julia> tinf = @snoopi tmin=0.01 grdimage(G)
6-element Array{Tuple{Float64,Core.MethodInstance},1}:
 (0.01399993896484375, MethodInstance for __cat(::Array{Float64,1}, ::Tuple{Int64}, ::Tuple{Bool}, ::Array{Float64,1}, ::Vararg{Any,N} where N))
 (0.01699995994567871, MethodInstance for __cat(::Array{Any,2}, ::Tuple{Int64,Int64}, ::Tuple{Bool,Bool}, ::String, ::Vararg{Any,N} where N))
 (0.026000022888183594, MethodInstance for common_shade(::Dict{Symbol,Any}, ::String, ::GMT.GMTgrid{Float32,2}, ::GMT.GMTcpt, ::Nothing, ::Nothing, ::String))
 (0.06800007820129395, MethodInstance for GMTJL_Set_Object(::Ptr{Nothing}, ::GMT.GMT_RESOURCE, ::GMT.GMTcpt, ::Int64))
 (0.09299993515014648, MethodInstance for common_get_R_cpt(::Dict{Symbol,Any}, ::String, ::String, ::String, ::Int64, ::GMT.GMTgrid{Float32,2}, ::Nothing, ::Nothing, ::String))
 (0.39100003242492676, MethodInstance for finish_PS_module(::Dict{Symbol,Any}, ::String, ::String, ::Bool, ::Bool, ::Bool, ::GMT.GMTgrid{Float32,2}, ::Vararg{Any,N} where N))

but I don’t have the slightest idea where those cats are coming from. Neither the grdimage program nor the utilities file call hcat or vcat directly (and don’t remember to make [mat1 mat2] constructions.

Also, when tried to use Cthulhu, it errored with

julia> ascend(mi)
ERROR: RadioMenu must have at least two options
 [1] error(::String) at .\error.jl:33
 [2] #RadioMenu#3 at D:\buildbot\worker\package_win64\build\usr\share\julia\stdlib\v1.5\REPL\src\TerminalMenus\RadioMenu.jl:44 [inlined]
 [3] RadioMenu at D:\buildbot\worker\package_win64\build\usr\share\julia\stdlib\v1.5\REPL\src\TerminalMenus\RadioMenu.jl:44 [inlined]
 [4] ascend(::Core.MethodInstance) at C:\Users\joaqu\.julia\packages\Cthulhu\mQqk0\src\Cthulhu.jl:336
 [5] top-level scope at REPL[6]:1

Sorry it’s proving frustrating. I get

You don’t seem to have GMT installed and I don’t currently install it automatically,

and installing it looks like more work than I’m willing to do, so I’m afraid I’ll have to limit myself to generic remarks.

First, the RadioMenu must have at least two options suggests you might be using an old version of Julia? You should do this analysis on nightly/master—that’s the future, and that’s where all the groundwork on eliminating invalidations (which allows precompilation to work better) has been done. That said, I suspect you’ll find that mi.backedges is undefined, indicating that it was called by runtime dispatch, and ascend won’t give you much useful information. If you want to find the caller(s), there are at least four options:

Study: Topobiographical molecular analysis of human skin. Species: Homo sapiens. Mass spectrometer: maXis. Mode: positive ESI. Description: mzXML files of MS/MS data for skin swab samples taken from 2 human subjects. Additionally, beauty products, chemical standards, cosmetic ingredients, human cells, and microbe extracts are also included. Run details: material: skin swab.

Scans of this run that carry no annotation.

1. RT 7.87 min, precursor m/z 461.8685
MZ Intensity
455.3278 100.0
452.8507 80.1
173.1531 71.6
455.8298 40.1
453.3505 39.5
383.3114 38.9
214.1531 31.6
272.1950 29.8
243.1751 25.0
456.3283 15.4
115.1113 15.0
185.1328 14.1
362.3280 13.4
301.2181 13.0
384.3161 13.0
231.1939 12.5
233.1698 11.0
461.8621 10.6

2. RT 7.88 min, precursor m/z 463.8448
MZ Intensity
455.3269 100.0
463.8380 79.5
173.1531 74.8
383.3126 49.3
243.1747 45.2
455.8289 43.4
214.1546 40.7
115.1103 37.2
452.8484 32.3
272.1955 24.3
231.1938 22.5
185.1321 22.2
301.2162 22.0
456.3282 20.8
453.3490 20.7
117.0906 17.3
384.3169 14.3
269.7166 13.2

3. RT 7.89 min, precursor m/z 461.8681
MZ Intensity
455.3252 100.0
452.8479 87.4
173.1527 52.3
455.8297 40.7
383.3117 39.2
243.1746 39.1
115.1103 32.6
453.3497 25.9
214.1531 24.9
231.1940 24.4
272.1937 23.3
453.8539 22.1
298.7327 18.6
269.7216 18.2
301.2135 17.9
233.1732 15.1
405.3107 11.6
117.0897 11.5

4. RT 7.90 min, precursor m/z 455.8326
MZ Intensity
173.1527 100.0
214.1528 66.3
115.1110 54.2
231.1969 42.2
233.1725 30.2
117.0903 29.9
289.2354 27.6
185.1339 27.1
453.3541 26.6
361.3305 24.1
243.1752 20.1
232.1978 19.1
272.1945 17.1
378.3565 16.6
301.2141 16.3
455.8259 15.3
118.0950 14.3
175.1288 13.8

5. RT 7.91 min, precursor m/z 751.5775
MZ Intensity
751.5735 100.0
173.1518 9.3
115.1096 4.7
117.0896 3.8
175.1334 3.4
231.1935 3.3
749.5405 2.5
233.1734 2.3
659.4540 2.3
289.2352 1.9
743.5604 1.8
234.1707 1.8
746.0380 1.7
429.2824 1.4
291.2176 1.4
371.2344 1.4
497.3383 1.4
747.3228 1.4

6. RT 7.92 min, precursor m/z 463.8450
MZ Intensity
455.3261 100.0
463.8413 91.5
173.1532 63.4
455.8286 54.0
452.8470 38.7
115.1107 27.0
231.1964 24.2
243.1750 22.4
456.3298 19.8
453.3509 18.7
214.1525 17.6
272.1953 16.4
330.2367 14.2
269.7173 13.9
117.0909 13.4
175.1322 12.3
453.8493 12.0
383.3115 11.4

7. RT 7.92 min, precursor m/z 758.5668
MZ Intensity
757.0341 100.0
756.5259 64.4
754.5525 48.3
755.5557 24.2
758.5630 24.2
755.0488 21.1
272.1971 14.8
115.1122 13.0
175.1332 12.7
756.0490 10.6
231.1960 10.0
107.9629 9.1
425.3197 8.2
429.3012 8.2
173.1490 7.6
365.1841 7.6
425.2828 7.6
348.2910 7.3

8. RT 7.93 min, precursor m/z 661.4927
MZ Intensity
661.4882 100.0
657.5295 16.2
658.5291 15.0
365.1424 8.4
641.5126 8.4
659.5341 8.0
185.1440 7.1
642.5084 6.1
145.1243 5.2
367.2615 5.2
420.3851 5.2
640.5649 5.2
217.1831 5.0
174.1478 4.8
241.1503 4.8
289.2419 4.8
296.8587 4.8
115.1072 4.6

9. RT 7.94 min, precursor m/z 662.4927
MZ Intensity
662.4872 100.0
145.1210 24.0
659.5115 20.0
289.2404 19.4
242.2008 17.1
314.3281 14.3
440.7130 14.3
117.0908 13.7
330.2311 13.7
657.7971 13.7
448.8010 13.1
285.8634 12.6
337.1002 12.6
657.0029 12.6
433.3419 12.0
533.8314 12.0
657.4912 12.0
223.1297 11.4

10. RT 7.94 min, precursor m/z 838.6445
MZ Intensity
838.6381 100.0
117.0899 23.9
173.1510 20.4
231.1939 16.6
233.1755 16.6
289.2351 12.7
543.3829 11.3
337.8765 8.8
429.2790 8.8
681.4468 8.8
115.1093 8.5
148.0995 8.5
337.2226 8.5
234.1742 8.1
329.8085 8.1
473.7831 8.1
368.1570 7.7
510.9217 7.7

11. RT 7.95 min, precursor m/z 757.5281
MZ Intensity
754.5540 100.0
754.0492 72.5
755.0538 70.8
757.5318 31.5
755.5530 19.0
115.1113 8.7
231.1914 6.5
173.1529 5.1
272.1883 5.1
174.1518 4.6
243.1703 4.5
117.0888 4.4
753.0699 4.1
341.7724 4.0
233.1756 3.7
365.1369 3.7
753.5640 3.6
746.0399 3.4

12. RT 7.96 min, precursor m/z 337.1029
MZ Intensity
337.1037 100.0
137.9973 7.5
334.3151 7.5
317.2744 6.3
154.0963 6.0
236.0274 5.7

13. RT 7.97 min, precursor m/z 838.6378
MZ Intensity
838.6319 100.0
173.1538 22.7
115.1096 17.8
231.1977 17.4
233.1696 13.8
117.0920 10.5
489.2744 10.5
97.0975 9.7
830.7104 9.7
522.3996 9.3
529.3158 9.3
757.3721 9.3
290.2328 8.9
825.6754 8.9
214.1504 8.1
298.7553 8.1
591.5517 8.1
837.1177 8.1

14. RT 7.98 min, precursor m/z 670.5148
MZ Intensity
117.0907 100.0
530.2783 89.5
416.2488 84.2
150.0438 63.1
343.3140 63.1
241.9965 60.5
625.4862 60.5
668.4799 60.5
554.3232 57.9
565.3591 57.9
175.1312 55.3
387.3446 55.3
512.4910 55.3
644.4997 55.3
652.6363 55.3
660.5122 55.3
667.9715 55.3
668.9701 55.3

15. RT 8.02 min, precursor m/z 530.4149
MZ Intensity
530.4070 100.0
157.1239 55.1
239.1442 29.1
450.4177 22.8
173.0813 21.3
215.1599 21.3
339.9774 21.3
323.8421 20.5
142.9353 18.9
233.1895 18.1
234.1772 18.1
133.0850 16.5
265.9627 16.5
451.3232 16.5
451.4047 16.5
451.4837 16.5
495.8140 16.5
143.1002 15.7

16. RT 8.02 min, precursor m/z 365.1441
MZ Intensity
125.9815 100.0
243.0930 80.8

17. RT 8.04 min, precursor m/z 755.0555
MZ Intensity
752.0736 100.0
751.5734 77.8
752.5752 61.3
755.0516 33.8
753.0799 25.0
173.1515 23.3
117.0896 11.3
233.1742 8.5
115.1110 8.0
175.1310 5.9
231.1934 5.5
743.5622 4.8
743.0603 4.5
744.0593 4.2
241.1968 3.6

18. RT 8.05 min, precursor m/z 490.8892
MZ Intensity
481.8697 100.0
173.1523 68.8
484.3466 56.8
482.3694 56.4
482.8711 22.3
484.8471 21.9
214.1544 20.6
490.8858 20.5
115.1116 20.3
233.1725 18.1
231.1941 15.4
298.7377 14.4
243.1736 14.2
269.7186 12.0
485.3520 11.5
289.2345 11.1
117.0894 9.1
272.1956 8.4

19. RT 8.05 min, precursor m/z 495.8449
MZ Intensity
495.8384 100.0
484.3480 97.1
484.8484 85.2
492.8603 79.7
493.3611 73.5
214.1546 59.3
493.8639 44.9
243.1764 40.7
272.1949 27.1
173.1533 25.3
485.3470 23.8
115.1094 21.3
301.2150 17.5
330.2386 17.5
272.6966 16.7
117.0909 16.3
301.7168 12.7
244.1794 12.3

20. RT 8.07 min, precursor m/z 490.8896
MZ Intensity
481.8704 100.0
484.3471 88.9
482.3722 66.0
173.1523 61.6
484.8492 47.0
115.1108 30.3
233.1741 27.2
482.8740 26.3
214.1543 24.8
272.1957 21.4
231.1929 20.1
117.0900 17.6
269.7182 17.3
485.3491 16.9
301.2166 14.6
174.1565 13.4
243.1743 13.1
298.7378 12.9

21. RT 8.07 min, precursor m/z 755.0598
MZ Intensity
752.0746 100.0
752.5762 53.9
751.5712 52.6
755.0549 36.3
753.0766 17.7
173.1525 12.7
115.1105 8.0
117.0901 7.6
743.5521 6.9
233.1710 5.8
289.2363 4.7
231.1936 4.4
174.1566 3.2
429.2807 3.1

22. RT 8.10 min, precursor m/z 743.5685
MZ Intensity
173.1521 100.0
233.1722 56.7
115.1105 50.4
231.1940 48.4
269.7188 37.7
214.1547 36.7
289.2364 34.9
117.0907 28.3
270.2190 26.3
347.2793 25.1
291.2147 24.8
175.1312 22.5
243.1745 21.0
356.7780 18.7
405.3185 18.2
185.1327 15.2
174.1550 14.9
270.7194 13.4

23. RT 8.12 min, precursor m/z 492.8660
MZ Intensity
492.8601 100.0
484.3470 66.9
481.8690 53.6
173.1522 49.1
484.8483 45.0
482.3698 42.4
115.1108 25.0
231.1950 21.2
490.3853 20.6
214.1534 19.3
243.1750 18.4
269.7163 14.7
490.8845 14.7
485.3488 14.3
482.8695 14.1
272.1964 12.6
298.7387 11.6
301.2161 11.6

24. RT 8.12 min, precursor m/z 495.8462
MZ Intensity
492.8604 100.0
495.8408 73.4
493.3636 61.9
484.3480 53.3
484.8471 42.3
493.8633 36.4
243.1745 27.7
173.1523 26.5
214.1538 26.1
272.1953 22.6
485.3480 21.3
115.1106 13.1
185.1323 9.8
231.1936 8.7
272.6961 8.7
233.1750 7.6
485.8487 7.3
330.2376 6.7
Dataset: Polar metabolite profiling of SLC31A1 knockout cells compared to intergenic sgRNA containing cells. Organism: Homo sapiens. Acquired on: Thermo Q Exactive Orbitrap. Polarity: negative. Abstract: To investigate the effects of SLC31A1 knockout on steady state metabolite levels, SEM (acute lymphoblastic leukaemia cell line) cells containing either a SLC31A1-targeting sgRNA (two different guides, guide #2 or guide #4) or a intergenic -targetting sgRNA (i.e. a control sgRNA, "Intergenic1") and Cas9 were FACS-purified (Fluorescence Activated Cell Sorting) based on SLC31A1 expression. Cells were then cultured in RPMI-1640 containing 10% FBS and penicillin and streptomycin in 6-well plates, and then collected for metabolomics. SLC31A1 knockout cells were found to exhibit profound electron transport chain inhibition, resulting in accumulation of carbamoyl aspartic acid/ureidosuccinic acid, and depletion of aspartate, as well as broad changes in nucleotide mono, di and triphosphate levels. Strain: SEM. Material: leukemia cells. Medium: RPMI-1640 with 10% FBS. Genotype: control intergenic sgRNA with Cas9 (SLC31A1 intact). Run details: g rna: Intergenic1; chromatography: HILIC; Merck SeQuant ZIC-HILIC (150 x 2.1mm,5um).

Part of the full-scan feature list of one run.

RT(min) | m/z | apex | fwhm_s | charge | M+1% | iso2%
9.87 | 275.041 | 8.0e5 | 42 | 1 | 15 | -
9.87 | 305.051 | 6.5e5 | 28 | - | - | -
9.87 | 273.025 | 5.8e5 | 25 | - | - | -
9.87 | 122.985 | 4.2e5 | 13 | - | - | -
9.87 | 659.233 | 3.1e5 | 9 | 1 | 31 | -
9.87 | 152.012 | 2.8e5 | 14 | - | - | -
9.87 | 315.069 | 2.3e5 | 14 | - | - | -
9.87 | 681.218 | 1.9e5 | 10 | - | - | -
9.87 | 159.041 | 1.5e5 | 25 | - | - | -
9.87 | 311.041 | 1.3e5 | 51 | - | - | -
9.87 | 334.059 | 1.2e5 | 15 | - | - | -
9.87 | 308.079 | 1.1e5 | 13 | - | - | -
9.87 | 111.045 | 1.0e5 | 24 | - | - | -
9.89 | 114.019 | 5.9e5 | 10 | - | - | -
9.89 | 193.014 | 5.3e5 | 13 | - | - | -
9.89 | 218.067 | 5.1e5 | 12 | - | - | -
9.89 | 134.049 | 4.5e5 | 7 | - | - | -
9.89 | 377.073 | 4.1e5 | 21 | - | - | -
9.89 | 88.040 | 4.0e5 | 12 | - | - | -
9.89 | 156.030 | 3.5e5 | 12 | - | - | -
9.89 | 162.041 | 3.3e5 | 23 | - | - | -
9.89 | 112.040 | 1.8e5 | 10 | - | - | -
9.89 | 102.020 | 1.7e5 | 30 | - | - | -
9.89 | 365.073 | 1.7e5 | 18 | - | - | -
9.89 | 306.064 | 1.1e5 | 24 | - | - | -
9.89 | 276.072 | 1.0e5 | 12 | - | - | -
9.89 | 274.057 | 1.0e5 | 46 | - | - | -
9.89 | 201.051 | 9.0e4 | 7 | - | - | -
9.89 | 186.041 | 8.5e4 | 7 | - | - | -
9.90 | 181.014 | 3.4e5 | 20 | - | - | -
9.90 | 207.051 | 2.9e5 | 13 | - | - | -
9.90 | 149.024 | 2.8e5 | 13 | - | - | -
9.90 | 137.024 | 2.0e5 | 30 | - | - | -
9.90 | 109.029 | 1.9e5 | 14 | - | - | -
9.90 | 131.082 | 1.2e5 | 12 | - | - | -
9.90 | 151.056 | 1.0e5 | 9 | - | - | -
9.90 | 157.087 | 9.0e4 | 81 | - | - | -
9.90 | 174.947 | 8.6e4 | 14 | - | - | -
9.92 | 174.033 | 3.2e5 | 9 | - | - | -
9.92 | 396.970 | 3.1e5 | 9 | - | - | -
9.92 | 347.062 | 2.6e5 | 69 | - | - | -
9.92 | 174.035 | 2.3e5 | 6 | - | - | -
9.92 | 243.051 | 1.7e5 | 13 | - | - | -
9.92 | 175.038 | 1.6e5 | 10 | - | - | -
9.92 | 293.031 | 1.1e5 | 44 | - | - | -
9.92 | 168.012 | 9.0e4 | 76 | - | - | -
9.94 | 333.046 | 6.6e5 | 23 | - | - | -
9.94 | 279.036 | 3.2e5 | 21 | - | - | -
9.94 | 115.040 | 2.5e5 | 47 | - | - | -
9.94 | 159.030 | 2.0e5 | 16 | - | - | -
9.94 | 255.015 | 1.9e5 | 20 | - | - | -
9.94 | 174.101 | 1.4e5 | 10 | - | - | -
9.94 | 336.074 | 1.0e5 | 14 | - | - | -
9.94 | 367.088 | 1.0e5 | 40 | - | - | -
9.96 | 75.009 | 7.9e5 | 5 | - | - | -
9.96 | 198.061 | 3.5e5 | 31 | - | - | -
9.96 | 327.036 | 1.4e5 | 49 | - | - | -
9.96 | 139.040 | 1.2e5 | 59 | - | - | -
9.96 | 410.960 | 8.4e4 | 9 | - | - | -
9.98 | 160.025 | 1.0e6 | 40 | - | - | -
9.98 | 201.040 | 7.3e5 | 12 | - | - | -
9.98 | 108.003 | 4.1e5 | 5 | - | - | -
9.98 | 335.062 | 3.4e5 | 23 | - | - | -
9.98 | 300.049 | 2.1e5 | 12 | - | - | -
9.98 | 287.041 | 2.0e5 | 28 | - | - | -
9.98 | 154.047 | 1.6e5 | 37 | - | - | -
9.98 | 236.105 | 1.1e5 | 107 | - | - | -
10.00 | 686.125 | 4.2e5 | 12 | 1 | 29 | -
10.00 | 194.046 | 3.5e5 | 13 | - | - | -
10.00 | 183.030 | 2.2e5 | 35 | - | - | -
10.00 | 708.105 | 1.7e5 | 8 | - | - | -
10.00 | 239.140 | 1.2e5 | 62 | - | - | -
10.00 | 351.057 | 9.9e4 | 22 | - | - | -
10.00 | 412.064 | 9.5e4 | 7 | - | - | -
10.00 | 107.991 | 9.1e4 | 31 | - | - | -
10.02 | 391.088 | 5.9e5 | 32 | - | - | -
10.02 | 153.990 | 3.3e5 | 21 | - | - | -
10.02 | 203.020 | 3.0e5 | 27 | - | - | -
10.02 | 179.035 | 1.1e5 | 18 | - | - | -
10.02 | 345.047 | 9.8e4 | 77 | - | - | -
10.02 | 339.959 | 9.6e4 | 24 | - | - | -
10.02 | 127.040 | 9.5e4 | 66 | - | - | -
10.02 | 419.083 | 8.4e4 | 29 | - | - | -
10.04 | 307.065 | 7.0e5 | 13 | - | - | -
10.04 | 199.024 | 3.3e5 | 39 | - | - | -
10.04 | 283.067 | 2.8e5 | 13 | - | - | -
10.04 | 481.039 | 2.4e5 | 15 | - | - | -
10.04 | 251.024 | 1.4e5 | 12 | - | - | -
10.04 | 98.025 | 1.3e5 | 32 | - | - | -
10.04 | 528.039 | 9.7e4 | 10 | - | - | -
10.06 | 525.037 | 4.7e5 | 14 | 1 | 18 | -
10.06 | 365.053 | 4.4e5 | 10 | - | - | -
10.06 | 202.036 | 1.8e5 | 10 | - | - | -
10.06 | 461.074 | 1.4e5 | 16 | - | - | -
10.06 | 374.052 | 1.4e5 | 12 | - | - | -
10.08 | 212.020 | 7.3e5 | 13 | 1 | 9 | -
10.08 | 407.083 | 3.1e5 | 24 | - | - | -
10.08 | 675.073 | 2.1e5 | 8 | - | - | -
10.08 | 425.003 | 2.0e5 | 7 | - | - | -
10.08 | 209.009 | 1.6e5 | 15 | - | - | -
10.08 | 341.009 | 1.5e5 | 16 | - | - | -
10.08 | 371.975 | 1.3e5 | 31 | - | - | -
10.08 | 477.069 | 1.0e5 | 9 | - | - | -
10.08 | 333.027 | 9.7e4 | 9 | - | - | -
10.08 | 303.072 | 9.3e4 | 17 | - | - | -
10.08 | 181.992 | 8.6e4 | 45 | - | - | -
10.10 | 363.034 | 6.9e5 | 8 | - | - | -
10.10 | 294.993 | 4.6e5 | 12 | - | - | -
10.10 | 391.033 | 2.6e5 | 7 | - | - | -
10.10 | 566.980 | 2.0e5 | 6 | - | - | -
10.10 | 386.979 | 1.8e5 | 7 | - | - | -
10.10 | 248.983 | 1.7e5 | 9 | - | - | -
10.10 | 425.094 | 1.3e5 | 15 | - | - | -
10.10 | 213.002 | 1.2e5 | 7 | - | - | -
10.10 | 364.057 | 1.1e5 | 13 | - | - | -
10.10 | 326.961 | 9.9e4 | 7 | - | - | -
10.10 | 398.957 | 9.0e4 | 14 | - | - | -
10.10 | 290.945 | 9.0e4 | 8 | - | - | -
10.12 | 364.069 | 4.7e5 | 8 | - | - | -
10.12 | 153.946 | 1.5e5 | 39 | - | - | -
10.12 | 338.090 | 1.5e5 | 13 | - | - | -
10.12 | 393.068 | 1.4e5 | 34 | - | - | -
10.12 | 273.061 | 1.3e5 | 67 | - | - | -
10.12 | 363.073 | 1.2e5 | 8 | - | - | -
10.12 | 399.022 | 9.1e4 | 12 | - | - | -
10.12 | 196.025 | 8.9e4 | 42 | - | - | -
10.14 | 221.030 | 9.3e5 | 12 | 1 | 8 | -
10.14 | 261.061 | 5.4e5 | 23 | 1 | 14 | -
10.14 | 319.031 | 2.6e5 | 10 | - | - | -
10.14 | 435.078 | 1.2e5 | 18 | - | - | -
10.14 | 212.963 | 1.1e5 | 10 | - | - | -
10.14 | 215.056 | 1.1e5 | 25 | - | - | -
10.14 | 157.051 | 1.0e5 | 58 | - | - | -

That said, it looks like you have bigger fish to fry than __cat. Anything in the ballpark of 100ms and above, that’s a pretty juicy target to precompile. The easiest one might be common_get_R_cpt simply on the basis of it not being a Varargs method. Presumably whatever is calling it has something non-inferrable about it, and here @descend (or ascend) should be your friend. You could also directly add that as a precompile statement, unless it’s a matter of it not “taking.”

Yes, I understand that but GMT is not an easy package to … package. Trivial to install on Windows and presumably not very hard on Linux as well. Your distro probably has it

Regarding the RadioMenu after ] up, although I didn’t see any message about updating Cthulhu, that error message disappeared.

I’m using Julia v1.5 because it’s faster that 1.6dev (14 days old). Although the dev shows less allocations, measuring effective time to FP, shows me that GMT is slower in dev. Not much but it is. But I’ll try with it.

I know the __cats are lower hanging but I just wanted to see a little bit of improvement.

I’ll try a bit more but waiting it’s also good option. Cthulhu it’s quite puzzling. The REPL just goes crazy.

Thanks for your efforts

You saw the link to the video above, right?

Right :relaxed:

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@sprintf seems to contribute in large to the inference issues. See first post of.
If I replace the @sprintf call here by a call to sprintf in the C lib, it shaves me 1 sec in Time to First Plot.

And curiously, the problem with @sprintf occurs only in v1.6. In 1.5 there is no reference to it

julia> using SnoopCompile

julia> precompile(plot, (Array{Float64,2},));

julia> @snoopi tmin=0.01 plot([0.0 0; 1.1 1])
5-element Array{Tuple{Float64,Core.MethodInstance},1}:
 (0.010999917984008789, MethodInstance for ==(::Array{String,1}, ::Array{Any,1}))
 (0.014999866485595703, MethodInstance for check_caller(::Dict{Symbol,Any}, ::String, ::String, ::String, ::String, ::Nothing, ::Bool))
 (0.015000104904174805, MethodInstance for hvcat(::Tuple{Int64,Int64}, ::Float64, ::Vararg{Number,N} where N))
 (0.025999784469604492, MethodInstance for add_opt(::Dict{Symbol,Any}, ::String, ::Char, ::Array{Symbol,2}, ::Symbol, ::Array{Union{Nothing, Array{Float64,2}},1}, ::NamedTuple{(:outline, :fill),Tuple{String,String}}))
 (0.026999950408935547, MethodInstance for copyto!(::Array{Array{Symbol,N} where N,1}, ::Tuple{Array{Symbol,1},Array{Symbol,2},Array{Symbol,1},Array{Symbol,1},Array{Symbol,2}}))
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There’s a new blog post underway that I pinged you on that should explain a lot of the fundamentals. Add a blog post on precompilation by timholy · Pull Request #1111 · JuliaLang/www.julialang.org · GitHub, with a preview at Tutorial on precompilation.

And pretty comprehensive docs on the upcoming release of SnoopCompile, including a “testbed” package for demonstrating many of the latency-reduction tricks. docs! by timholy · Pull Request #192 · timholy/SnoopCompile.jl · GitHub and a preview at SnoopCompile.jl · SnoopCompile.